DETROIT, Jan. 20 (UPI) -- When President Barack Obama first provided critical life support to the American automobile industry in 2009, some critics blasted the move. Now, nearly seven years later, Obama says the United States is getting an incredible return that investment.
During a tour of the North American International Auto Show in Detroit Wednesday, the commander in-chief got a close-up look at some of Detroit's latest designs and technology -- products that likely wouldn't exist today had the city's primary industry been totaled following the financial crisis of 2009-2010.
Then, the "Big Three" American automakers were on the verge of collapse -- as General Motors and Fiat Chrysler each declared bankruptcy and Ford Motor Company was still hemorrhaging cash from major losses posted in years prior, including a record $12.7 billion loss for fiscal 2006 alone.
As hundreds of thousands of people lost jobs and the American economy lagged, the U.S. and Canadian governments combined to provide the largest bailout in automotive history -- $85 billion dollars.
Now, as he puts the wraps on his final year in office, Obama says the auto industry's financial troubles of that era are firmly in the rear view mirror.
Before speaking to a crowd at the United Auto Workers-General Motors Human Resources Center Wednesday afternoon, Obama toured the show and even climbed into a few of the Motor City's latest vehicles.
"I already drive in a great American car, which we affectionately know as 'The Beast.' Next Year I've got to give it up ... so I figured I needed to do a little browsing now at the Detroit Auto Show," he said. "If you're looking for the world's best cars, and the workers who make those cars, you need to be in Detroit, Michigan. That's why I'm here."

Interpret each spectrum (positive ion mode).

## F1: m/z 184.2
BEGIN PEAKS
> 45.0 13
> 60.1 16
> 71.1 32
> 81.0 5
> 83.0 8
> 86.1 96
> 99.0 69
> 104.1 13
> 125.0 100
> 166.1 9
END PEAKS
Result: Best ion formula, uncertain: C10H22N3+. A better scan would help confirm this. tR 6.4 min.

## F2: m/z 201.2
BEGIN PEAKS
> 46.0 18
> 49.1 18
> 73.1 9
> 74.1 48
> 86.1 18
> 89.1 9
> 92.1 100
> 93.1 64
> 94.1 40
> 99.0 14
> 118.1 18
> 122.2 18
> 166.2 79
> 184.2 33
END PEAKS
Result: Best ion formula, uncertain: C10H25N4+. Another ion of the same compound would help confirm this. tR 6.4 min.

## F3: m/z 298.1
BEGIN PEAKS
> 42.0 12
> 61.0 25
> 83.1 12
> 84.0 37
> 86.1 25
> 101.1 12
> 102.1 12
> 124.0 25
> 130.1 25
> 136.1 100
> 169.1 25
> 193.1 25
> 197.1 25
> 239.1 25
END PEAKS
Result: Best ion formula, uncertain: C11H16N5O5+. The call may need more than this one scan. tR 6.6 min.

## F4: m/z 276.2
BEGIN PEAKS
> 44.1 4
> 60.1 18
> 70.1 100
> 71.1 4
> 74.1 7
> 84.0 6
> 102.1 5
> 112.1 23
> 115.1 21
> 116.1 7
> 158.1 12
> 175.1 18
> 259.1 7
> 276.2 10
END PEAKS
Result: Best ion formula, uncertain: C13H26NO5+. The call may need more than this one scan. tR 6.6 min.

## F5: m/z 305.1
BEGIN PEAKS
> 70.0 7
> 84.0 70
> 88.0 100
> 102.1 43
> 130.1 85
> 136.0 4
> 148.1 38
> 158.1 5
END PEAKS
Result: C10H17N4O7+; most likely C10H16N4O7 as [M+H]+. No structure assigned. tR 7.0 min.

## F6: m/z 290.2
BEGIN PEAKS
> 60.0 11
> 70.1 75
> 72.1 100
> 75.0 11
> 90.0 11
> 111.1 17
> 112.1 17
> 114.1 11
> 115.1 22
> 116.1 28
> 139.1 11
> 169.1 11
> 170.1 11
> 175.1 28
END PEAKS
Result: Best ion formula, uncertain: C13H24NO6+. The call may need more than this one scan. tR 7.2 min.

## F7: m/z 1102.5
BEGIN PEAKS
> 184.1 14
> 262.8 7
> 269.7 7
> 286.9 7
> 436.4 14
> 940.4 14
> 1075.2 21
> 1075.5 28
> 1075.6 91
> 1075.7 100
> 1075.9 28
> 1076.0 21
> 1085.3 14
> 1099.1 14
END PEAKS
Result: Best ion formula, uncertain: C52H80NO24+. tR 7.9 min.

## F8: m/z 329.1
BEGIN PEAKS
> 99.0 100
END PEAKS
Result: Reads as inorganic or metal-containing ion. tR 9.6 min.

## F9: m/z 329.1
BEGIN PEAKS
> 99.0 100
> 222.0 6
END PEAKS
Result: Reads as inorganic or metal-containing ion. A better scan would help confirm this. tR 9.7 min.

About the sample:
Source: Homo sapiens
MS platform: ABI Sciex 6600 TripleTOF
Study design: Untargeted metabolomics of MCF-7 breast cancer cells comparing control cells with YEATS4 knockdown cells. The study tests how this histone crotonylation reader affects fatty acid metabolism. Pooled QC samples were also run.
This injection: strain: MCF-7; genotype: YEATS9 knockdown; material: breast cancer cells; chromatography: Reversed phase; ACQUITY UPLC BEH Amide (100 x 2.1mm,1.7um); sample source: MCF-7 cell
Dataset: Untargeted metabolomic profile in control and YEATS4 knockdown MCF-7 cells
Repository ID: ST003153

Among the strides the American motor industry has made in recent years, he noted, is a substantial increase in jobs -- more than 646,000 since mid-2009, the largest growth on record.
"My first brand new car with the brand new car smell was a Jeep Cherokee, and I thought I was a bad man when I was in that car," Obama added. "I could not be prouder of this industry and the road we have traveled together. ... Think about what you have fought through, it wasn't that long ago that a crisis that started on Wall Street sparked a great recession on Main Street, and it cost millions of Americans their jobs, their homes, the saving they had worked a lifetime to build.
"The American auto industry, the beating heart of American manufacturing, was flat-lining. That's where we were when I took office. ... We had a choice to make. With the economy in a freefall, the markets frozen, there were no private companies, no private investors who were going to step up and take a chance on you."
The U.S. auto industry has doubled production and auto sales peaked at an all-time high in 2015, with 17.4 million American-made vehicles sold, the White House noted in a fact sheet discussing Obama's Detroit trip. Also, it adds, exports of American vehicles are up nearly 90 percent since 2009.
"We said that the auto industry had to truly change, not just pretend like it was changing," Obama said of the terms of the federal bailout package. But I said at the time, 'I did not run for president to be popular. I ran for president to do what needed to be done.' And I placed my bet on you.
"After visiting auto plants across the Midwest and seeing what you have done firsthand, let me tell you, I would make that same bet any day of the week because today factories are humming, business is booming, the American auto industry is all the way back. All the way back."
In addition to boosting production, sales and jobs, Obama also praised the industry for making vehicles more fuel efficient than ever.
"You are thinking about cars that people are going to want tomorrow. When I was over at the auto show, I saw plug-in hybrids and electrics, fuel efficient cars that can protect our planet, save people money at the pump ... self-driving cars that one day could prevent accidents and save lives.
"That's the kind of spirit that is going to lead us forward."
Before concluding his speech, Obama recalled a letter he received in 2009 from a 13-year-old girl named Brianna, who became upset after seeing members of her family laid off by the struggling auto industry. Now 19, and in attendance Wednesday, Brianna was cited by Obama as an example of the growth of American auto manufacturing.
"Those stories are multiplying all across the country," Obama said. "I remember, and I read Brianna's letters, and that's why I've got so much confidence in the future. Because of you. ... I have faith in you and when I leave this office I will still have faith in you."